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New laws could land Aussie riders in jail

State rules put cyclists in same league as drivers

Controversial new laws which could see cyclists jailed for up to five years for hit-and-run offences have been introduced in Australia.

The state of Victoria has introduced a range of draconian penalties that range from a fine of $681 (AusD - £330) for a first offence of careless riding, to dangerous riding (£13,610 - £6,650) and all the way up to killing or seriously injuring someone and not stopping ($68,052 or five years in jail - £33,000).

The state’s roads minister, Tim Pallas, said: “The new laws put cyclists on a similar footing to motorists when it comes to being charged with serious traffic offences and also apply to cyclists riding on roads and bikes paths.

“We’re driving home to cyclists the need for them to obey road laws or be punished. There are now harsher consequences for what are serious offences.”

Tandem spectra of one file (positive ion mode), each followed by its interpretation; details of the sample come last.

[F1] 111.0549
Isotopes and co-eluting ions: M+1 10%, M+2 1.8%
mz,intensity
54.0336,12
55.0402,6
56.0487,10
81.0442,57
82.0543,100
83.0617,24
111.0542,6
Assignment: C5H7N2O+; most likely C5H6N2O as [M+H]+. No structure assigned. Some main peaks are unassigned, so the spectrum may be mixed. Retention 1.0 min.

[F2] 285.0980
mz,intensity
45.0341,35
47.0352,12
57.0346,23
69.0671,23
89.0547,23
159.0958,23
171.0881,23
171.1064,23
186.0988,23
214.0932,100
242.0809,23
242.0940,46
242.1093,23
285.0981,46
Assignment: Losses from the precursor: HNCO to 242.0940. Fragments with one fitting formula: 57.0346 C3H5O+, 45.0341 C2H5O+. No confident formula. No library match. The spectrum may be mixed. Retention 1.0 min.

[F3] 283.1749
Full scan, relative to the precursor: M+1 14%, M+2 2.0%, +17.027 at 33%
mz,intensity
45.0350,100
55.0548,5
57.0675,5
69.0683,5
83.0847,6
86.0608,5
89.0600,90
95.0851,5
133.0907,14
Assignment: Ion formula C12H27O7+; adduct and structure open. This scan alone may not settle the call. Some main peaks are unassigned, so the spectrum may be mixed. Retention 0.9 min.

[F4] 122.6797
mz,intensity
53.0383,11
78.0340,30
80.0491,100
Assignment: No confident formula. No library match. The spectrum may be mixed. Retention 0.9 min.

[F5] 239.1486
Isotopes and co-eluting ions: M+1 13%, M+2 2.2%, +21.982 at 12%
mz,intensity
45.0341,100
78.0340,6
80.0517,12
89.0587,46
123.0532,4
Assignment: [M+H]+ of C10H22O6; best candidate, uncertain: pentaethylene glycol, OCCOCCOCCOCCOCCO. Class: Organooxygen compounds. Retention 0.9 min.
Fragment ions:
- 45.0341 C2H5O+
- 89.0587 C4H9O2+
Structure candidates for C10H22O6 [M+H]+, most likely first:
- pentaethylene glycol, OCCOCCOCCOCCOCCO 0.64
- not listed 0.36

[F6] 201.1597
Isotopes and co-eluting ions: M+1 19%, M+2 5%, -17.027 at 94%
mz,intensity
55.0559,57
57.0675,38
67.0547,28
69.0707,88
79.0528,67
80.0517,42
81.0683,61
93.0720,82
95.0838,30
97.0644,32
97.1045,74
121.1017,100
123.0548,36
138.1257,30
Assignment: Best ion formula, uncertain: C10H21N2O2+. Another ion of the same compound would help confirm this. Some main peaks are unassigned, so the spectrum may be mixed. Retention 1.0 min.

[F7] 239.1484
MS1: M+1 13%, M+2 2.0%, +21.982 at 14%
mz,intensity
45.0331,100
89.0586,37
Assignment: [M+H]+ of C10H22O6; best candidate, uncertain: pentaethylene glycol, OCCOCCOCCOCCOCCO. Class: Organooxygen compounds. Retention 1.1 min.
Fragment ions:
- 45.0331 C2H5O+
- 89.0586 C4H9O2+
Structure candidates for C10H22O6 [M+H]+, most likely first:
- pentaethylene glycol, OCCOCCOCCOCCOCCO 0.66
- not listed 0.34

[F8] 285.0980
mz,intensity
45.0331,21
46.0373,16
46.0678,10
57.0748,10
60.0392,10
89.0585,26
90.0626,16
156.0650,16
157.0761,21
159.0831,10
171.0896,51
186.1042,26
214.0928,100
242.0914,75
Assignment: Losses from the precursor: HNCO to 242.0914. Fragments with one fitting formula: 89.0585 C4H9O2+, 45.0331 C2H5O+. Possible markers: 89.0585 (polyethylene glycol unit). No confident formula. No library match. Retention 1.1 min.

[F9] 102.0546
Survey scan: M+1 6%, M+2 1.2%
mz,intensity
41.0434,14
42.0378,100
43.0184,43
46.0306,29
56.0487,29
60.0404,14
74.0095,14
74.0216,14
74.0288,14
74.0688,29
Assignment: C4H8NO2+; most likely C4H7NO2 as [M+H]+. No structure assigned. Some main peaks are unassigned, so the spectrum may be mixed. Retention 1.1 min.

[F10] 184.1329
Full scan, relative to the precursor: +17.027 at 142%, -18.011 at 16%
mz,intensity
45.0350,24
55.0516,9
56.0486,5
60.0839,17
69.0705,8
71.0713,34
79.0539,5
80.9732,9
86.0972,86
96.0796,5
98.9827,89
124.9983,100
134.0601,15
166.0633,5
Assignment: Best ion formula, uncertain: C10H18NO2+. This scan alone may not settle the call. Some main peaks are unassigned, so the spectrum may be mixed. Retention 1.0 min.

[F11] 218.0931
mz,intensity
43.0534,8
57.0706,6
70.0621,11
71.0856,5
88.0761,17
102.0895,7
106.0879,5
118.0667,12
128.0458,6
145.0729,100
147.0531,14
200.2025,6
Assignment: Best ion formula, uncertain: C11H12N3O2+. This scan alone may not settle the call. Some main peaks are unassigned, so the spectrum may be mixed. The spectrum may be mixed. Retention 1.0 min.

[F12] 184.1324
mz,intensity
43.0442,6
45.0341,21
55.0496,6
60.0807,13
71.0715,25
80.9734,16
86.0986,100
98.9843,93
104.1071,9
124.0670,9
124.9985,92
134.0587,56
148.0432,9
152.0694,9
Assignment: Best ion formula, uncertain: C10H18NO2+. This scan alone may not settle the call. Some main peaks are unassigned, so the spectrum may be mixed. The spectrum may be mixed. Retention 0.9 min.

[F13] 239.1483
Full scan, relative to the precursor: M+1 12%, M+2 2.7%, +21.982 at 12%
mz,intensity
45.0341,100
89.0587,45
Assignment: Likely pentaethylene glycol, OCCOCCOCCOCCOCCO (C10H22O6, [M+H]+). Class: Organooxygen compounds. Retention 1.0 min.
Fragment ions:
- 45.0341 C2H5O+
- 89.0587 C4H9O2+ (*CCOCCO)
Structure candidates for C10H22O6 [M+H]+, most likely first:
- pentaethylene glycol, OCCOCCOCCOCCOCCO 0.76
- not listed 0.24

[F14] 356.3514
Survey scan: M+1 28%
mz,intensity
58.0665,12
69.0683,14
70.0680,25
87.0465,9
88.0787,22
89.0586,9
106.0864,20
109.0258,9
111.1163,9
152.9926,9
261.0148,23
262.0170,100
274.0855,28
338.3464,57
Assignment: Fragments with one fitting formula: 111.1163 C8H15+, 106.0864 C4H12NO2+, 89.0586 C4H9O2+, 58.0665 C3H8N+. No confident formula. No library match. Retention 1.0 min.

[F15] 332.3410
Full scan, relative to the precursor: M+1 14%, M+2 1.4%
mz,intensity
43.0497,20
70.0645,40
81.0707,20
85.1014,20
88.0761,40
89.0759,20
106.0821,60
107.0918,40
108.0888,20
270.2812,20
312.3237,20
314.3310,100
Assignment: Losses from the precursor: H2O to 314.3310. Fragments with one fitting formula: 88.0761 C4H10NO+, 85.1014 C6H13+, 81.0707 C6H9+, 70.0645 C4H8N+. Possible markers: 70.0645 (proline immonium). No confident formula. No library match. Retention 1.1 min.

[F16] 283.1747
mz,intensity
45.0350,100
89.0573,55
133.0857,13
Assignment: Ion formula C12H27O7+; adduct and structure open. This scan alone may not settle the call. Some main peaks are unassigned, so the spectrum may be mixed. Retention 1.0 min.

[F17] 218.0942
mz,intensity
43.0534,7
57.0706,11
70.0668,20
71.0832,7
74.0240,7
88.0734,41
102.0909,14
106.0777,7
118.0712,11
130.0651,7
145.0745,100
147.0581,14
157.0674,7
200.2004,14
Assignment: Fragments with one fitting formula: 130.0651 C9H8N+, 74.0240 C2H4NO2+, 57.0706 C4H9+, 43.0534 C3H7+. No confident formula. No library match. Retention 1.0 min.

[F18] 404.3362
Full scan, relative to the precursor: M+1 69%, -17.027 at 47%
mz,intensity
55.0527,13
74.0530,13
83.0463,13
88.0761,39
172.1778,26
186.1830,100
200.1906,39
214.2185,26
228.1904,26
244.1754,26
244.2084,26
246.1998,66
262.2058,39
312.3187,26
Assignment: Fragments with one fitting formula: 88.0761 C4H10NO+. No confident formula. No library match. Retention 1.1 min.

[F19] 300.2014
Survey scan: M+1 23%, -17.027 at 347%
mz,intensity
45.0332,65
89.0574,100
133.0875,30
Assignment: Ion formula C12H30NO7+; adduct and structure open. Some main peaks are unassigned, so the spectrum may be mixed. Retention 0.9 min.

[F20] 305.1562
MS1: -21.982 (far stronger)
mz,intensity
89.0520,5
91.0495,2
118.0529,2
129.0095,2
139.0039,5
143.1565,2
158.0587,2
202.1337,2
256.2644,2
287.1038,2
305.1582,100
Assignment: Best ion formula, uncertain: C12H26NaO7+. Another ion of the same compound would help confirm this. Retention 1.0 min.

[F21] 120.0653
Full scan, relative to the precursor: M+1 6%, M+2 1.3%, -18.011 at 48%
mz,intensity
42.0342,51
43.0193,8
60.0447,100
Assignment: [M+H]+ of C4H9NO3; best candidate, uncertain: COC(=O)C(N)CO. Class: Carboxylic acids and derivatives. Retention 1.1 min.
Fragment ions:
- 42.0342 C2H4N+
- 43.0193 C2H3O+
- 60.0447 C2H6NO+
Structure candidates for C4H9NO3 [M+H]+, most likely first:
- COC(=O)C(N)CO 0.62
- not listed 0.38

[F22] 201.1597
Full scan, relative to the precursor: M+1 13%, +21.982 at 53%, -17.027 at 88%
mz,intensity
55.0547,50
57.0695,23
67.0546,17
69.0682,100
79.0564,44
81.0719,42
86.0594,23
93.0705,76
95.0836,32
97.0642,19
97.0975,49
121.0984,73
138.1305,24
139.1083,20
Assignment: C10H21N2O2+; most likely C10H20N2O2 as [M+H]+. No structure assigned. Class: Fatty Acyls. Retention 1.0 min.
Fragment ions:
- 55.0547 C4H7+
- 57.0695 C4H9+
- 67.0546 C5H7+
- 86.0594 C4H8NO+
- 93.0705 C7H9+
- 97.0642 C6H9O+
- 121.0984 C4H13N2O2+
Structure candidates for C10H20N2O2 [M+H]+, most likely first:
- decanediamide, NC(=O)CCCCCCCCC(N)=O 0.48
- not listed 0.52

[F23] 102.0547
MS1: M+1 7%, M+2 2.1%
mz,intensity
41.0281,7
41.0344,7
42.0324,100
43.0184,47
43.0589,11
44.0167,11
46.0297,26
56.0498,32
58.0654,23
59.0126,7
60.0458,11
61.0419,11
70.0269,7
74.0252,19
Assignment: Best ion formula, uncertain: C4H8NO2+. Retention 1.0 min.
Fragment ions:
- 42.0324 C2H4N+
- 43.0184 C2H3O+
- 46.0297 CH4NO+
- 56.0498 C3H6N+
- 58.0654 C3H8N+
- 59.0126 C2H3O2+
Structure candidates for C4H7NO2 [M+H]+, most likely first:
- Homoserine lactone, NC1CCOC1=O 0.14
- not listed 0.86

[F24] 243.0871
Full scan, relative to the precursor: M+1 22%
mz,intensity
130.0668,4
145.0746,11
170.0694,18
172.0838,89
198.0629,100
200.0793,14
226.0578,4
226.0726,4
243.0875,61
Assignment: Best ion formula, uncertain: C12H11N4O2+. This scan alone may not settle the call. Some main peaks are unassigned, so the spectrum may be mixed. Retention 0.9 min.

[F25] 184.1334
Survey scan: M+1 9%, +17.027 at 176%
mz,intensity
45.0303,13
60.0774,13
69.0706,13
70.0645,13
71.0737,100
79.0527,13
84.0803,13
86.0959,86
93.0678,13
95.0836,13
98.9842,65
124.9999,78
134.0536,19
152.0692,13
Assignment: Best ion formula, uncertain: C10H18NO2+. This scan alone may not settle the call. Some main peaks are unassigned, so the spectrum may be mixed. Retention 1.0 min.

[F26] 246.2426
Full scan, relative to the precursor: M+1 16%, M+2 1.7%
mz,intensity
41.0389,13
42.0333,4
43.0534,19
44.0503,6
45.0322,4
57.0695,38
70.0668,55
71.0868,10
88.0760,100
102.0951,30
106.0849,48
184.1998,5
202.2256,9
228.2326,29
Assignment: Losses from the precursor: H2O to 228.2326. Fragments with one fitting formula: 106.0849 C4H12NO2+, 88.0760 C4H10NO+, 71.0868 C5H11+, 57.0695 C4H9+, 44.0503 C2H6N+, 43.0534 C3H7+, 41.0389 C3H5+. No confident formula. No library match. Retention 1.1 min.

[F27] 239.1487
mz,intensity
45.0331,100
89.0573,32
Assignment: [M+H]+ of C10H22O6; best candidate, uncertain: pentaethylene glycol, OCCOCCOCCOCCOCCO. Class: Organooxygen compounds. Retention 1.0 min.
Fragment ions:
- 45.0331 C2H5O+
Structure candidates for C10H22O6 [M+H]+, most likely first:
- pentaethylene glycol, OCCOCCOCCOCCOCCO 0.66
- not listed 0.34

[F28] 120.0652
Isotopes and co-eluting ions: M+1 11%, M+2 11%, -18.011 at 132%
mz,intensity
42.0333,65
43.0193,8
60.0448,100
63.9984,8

Bloggers on the Herald-Sun newspaper’s website have been divided about the new laws.

One, Peter Mac, said: "Good thing I had my pushies brakes tuned. Cause at least one pedestrian a week with their iPod blaring steps in front of me without looking causing me to swerve or brake. Now there are higher penalties for hitting a zombie then I gotta be extra careful."

Others have welcomed the announcement, saying it was about time cyclists ‘made themselves accountable.’

Mr Pallas said two people had died in the past 10 years after being hit by cyclists and another 68 had been seriously injured.

“Increasingly the message has to be everybody needs to share the road and nobody has an exclusive right to use the road and nobody has the right to ignore the road rules,” he said.

The new laws are in sharp contrast to those in the UK, where most cycling offences, such as riding on the pavement or jumping red lights, incur a fixed penalty notice of £30. The maximum fine a cyclist can receive for dangerous cycling is £2,500. There is no offence for causing death by dangerous cycling, although changes in the law are regularly called for when a pedestrian has been killed or seriously injured following a collision with a cyclist.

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